Majority of Tribal Casinos Defied States to Reopen

More than half of U.S. gaming tribes refused to abide by executive orders from governors on reopening their casinos after the Covid-19 shutdown. Some also disregarded orders banning group gatherings. Visitors to Foxwoods (l.) and Mohegan Sun encountered state road signs asking them not to “gamble” with their health.

Gaming tribes in California, Connecticut, Oregon, New York, Florida, North Carolina and other states defied their governors who advised them against reopening their casinos too early due to Covid-19 concerns.

That amounts to 315 casinos out of 524 tribes, or about 60 percent. They range from the Mashantucket Pequot and Mohegan tribes in Connecticut to the Oneida Indian Nation in New York, to dozens of tribes operating casinos in the Golden State.

Tribal nations are considered sovereign and so don’t fall under the jurisdiction of state governments. Many governors issued executive orders banning large gatherings, including at casinos. But pressures created by the lack of revenues and widespread unemployment proved to be the dominant argument for reopening in most cases.

In South Dakota, tribes set up checkpoints to discourage visitors from out-of-state. In Connecticut, the state Department of Transportation put up signs to discourage motorists from visiting Mohegan Sun and Foxwoods, warning, “Don’t Gamble With Covid,”’ but it doesn’t seem to have had much effect. The casinos opened June 1 with 25 percent occupancy.

Nevertheless, Governor Ned Lamont defended his tactics. “People over the age of 65 should not be in large settings. We think that’s dangerous, even now. So, we tried to put some good, strong advice in place as people are on their way to taking a gamble.”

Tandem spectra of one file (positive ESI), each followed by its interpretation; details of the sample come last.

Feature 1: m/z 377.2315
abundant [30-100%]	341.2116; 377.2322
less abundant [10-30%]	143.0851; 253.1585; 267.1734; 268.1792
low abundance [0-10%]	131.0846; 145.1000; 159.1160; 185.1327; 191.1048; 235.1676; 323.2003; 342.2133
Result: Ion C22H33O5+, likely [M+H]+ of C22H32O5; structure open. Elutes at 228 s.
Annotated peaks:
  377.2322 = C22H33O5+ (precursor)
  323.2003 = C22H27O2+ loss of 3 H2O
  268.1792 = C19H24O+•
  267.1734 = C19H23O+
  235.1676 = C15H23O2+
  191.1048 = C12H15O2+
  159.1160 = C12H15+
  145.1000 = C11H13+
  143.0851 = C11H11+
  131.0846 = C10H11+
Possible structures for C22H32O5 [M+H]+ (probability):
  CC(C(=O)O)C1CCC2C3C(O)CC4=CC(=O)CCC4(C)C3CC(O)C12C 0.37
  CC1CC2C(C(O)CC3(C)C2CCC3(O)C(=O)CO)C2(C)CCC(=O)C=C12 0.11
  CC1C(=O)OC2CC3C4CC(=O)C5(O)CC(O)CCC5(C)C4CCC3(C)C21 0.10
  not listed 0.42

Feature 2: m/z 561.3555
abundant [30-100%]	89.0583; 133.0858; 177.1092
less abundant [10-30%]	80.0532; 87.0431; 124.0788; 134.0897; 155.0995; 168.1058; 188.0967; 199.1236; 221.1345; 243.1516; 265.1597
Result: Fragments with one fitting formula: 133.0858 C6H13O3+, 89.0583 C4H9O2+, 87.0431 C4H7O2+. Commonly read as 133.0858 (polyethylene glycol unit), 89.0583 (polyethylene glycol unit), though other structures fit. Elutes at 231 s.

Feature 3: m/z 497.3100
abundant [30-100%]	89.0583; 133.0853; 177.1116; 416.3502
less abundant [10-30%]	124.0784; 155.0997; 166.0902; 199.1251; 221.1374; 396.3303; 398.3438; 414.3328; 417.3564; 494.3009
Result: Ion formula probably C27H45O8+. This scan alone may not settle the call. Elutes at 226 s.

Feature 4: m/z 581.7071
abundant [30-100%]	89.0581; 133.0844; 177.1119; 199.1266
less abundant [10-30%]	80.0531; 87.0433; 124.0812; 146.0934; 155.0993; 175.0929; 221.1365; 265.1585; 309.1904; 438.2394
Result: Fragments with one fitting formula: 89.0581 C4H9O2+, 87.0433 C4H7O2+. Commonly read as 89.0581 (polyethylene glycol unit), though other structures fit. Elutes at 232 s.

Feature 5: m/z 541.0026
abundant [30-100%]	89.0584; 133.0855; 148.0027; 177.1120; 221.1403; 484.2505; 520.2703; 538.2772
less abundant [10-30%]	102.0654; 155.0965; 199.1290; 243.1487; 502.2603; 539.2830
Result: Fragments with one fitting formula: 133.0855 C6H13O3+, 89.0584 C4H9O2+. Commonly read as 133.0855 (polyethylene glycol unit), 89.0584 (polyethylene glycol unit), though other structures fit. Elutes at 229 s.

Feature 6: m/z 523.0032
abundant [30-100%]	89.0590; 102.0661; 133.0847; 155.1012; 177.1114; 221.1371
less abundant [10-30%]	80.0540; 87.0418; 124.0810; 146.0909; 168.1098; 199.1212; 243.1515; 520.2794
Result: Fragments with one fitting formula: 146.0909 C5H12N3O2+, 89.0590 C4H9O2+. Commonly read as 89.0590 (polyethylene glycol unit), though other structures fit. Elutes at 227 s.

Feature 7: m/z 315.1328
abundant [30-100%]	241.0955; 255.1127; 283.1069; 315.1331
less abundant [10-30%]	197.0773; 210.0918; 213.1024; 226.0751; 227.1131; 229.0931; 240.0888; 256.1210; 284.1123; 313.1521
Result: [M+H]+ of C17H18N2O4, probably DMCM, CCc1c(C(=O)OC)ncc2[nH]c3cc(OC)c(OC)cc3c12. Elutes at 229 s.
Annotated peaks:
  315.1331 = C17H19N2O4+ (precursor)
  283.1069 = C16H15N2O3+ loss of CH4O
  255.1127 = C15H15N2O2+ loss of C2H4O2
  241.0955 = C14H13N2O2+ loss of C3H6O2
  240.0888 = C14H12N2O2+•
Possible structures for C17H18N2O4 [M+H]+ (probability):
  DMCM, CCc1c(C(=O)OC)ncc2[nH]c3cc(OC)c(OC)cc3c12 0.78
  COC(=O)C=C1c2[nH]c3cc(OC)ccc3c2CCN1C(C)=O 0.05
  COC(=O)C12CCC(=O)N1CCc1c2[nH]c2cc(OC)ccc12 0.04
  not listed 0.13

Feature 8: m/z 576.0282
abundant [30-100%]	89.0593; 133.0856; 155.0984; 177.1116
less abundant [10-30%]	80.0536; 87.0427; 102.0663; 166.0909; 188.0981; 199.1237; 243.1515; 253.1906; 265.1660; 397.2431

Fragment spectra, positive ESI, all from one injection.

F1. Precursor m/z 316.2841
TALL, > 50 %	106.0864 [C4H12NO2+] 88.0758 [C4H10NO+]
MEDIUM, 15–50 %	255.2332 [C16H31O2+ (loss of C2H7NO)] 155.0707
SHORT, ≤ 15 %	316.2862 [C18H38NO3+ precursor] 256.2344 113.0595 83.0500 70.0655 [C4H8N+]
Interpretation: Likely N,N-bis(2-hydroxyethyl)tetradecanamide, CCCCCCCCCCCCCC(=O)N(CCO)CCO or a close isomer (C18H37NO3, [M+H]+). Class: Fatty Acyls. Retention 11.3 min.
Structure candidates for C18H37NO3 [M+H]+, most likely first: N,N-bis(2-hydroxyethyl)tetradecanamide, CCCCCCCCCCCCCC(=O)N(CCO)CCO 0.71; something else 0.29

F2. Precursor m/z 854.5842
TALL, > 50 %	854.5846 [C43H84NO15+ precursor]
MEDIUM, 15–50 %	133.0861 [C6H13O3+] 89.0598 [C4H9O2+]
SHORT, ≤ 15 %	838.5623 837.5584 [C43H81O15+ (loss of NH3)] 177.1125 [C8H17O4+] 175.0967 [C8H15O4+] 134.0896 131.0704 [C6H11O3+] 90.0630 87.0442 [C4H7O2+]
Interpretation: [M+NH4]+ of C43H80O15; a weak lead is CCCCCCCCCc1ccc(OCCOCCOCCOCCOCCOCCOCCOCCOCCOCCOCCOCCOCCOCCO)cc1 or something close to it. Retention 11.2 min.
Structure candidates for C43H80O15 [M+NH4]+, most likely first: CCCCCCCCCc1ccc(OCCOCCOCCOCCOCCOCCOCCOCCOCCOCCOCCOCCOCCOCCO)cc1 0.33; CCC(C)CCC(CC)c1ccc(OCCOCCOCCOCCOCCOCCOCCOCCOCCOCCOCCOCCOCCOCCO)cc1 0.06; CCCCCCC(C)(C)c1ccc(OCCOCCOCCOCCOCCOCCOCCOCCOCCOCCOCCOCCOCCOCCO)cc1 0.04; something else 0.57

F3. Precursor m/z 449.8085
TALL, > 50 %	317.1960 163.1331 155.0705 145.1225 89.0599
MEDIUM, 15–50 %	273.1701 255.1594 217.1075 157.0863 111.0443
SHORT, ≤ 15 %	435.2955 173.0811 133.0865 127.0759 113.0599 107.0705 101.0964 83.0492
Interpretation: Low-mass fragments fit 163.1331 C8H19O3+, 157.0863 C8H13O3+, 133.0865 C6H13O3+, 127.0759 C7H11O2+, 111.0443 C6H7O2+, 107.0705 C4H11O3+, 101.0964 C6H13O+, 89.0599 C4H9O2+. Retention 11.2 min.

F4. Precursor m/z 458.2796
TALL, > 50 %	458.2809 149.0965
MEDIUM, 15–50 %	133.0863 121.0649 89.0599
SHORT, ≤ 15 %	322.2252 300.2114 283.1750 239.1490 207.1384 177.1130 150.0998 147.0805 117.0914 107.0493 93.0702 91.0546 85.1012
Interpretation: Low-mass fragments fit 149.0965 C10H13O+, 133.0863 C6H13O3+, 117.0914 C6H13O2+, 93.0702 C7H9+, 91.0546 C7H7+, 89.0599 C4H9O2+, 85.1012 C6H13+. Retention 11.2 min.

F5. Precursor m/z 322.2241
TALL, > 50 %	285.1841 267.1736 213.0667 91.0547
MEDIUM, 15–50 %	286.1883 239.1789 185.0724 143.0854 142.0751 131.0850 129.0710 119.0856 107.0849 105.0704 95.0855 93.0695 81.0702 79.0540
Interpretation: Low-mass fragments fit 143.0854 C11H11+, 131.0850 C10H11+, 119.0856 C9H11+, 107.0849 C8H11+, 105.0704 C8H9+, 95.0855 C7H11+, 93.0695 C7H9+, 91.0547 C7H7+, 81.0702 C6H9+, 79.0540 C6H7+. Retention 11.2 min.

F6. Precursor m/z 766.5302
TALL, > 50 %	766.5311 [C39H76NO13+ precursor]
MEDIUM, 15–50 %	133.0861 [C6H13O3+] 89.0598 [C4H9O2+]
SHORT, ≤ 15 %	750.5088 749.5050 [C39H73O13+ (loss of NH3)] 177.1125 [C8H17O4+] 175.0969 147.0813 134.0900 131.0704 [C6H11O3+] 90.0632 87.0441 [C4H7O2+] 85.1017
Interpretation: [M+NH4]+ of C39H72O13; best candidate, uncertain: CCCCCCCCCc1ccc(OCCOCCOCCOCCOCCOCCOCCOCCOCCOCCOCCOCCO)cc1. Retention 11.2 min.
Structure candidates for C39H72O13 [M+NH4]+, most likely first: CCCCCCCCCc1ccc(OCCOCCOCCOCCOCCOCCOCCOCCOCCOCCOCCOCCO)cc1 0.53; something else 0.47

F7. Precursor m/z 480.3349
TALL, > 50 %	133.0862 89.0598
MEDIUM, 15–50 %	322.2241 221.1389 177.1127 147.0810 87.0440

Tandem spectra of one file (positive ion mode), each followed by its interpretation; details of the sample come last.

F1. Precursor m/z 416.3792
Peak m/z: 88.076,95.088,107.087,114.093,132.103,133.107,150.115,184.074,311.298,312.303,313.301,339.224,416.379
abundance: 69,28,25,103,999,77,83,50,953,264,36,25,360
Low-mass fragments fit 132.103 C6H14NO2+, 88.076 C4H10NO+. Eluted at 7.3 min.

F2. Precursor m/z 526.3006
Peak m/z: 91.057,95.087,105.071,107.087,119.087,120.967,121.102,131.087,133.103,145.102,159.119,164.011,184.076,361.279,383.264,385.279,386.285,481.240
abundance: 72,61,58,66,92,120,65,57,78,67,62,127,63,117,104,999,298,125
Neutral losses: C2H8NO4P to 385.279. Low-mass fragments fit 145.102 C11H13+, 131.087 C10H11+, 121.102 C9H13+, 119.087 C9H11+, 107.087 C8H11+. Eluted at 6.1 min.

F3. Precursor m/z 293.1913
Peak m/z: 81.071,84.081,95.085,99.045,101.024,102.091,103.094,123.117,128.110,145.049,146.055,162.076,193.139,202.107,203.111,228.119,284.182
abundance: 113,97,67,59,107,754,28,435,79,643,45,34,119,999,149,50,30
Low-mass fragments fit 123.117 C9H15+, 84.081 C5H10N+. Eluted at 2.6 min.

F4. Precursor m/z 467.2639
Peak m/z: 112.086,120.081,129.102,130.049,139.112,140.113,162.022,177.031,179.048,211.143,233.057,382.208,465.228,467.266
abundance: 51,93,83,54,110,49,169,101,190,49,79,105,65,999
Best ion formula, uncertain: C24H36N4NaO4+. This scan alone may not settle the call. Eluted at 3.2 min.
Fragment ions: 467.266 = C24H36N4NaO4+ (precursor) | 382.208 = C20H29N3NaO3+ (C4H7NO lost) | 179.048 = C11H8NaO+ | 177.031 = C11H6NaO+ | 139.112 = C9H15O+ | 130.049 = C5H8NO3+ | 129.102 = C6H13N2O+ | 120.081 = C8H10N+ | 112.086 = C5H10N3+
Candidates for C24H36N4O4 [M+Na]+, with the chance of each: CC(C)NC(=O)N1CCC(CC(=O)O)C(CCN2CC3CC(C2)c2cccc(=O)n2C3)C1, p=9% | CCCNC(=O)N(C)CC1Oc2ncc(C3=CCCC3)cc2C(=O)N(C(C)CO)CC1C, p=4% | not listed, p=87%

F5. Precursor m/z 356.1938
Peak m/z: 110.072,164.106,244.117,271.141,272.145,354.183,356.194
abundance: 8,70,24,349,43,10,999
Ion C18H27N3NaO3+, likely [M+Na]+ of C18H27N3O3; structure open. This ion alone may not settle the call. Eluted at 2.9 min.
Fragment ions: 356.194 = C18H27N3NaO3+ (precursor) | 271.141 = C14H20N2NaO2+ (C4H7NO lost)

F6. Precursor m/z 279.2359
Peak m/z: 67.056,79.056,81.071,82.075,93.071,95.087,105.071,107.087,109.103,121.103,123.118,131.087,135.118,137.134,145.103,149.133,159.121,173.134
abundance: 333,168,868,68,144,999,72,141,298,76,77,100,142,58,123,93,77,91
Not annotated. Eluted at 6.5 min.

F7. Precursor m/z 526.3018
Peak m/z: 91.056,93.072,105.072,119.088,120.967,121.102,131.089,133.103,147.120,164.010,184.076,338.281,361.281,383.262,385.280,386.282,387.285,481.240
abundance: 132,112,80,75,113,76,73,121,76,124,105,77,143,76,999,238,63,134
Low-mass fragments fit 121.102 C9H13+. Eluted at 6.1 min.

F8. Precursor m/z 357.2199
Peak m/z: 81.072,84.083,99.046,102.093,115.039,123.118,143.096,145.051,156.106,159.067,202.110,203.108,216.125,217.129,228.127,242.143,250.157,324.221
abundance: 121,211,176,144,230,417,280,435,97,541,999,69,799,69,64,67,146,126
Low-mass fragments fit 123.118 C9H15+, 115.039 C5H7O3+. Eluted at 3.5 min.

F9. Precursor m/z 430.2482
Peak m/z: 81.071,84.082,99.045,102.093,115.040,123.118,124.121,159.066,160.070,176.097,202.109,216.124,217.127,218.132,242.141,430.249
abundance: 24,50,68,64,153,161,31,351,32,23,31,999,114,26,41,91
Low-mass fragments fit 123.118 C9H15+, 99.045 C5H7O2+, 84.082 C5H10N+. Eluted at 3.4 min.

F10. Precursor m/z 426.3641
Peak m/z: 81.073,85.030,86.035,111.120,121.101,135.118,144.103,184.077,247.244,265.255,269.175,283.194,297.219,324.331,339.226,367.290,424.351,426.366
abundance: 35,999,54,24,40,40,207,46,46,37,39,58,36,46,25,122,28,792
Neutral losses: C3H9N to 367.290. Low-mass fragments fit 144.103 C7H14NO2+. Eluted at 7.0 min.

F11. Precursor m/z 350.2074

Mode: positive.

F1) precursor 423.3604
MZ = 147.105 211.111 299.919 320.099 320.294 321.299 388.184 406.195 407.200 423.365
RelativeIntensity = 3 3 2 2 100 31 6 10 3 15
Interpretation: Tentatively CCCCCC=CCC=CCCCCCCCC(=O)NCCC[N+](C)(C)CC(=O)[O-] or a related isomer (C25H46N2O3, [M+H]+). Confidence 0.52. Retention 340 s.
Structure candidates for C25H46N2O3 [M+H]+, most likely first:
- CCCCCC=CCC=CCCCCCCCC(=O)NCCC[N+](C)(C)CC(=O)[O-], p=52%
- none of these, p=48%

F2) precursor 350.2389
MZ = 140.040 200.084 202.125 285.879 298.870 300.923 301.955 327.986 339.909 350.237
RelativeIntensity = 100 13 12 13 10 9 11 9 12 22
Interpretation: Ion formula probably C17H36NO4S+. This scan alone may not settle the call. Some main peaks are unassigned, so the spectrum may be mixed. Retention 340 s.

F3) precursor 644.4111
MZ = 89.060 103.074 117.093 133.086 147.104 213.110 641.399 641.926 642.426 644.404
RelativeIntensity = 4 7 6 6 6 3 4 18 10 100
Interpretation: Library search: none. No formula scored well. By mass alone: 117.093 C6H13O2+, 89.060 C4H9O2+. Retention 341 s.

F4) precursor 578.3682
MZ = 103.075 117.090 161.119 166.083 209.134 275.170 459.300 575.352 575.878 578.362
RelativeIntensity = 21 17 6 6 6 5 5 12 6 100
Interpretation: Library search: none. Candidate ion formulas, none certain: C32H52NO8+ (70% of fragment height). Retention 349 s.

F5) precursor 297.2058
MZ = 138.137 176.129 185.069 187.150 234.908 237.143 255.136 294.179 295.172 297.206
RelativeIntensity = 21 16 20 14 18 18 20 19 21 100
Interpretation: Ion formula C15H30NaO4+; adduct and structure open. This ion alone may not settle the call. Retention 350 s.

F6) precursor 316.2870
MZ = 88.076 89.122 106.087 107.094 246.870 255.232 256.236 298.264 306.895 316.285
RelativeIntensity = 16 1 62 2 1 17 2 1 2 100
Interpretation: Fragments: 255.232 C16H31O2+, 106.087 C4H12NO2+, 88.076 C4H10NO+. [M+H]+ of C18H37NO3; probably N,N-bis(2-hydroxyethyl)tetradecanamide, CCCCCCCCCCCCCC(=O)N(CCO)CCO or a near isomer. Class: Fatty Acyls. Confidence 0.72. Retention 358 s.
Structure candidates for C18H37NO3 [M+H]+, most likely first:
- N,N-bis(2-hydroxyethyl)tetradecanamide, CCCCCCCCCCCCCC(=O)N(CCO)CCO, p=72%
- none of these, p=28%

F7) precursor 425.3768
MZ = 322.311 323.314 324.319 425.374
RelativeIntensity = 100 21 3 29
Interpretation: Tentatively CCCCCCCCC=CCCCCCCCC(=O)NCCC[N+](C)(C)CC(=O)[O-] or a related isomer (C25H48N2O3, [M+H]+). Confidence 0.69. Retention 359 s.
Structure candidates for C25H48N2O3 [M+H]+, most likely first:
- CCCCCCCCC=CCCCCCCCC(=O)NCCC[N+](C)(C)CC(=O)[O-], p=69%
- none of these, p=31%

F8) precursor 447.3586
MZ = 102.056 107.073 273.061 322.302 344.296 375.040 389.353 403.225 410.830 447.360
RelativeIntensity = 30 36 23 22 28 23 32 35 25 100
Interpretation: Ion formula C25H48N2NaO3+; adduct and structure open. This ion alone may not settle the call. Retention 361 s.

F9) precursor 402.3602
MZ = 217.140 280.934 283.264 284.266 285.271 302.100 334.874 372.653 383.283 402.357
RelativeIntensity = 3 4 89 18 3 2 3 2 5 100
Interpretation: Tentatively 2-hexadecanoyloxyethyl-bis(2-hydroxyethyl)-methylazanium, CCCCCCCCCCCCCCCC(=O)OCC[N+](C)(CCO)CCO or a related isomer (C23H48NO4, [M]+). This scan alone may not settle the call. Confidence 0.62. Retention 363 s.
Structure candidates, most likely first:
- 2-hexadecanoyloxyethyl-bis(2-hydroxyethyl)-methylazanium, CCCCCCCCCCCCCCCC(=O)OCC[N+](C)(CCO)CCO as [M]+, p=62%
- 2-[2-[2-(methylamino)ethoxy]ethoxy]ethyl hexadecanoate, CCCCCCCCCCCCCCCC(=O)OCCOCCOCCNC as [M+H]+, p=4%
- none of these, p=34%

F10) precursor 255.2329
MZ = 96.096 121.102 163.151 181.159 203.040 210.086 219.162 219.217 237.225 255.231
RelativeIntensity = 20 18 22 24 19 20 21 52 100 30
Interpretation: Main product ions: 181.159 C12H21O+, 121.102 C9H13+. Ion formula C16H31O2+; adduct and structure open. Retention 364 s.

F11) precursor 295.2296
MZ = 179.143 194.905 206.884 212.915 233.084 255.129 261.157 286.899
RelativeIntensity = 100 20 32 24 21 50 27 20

Mashantucket Pequot Tribal Nation Rodney Butler countered, “I have tribal elders that I’m concerned about. I’m not going to put my community at risk. We’re doing this very, very cautiously and with every safety precaution in mind.” Some tribes implemented clear plastic screens and sneeze guards to protect players and employees.

New York Governor Andrew Cuomo, who imposed some of the strictest lockdown measures in the nation, said tribal casinos are an exception. “Tribal nations are just that, they’re nations. So they are not bound by state laws,” he said. Commercial casinos remain closed in the Empire State, but the Oneida Indian Nation partially opened three casinos last week.

California Governor Gavin Newsom’s warnings that the “virus does not recognize jurisdictional boundaries” largely fell on deaf ears.

Although Florida Governor Ron DeSantis didn’t try to take on the state’s gaming tribes, Miami-Dade Mayor Carlos Gimenez attacked Miccosukee Resort & Gaming on social media for reopening earlier than other businesses. He also urged senior citizens to stay away from the casino.

Danielle Her Many Horses, deputy executive director of the National Indian Gaming Association, commented about the national trend: “You have tribes in states that do want to open up and tribes that are like, ‘No, no, no, we’re going to back off on this because we don’t think that’s the right idea,’” she said. “And you have others who are like, ‘We need to get our people working,’ who are thinking of it in terms of rebooting the economy.”

Washington Governor Jay Inslee worked very closely with the state’s tribes, meeting with them regularly, she pointed out.

On the other hand, when several Sioux tribes in South Dakota set up checkpoints along state and federal highways, Governor Kristi Noem balked. “If the checkpoints are not removed within the next 48 hours, the state will take necessary legal action,” she wrote.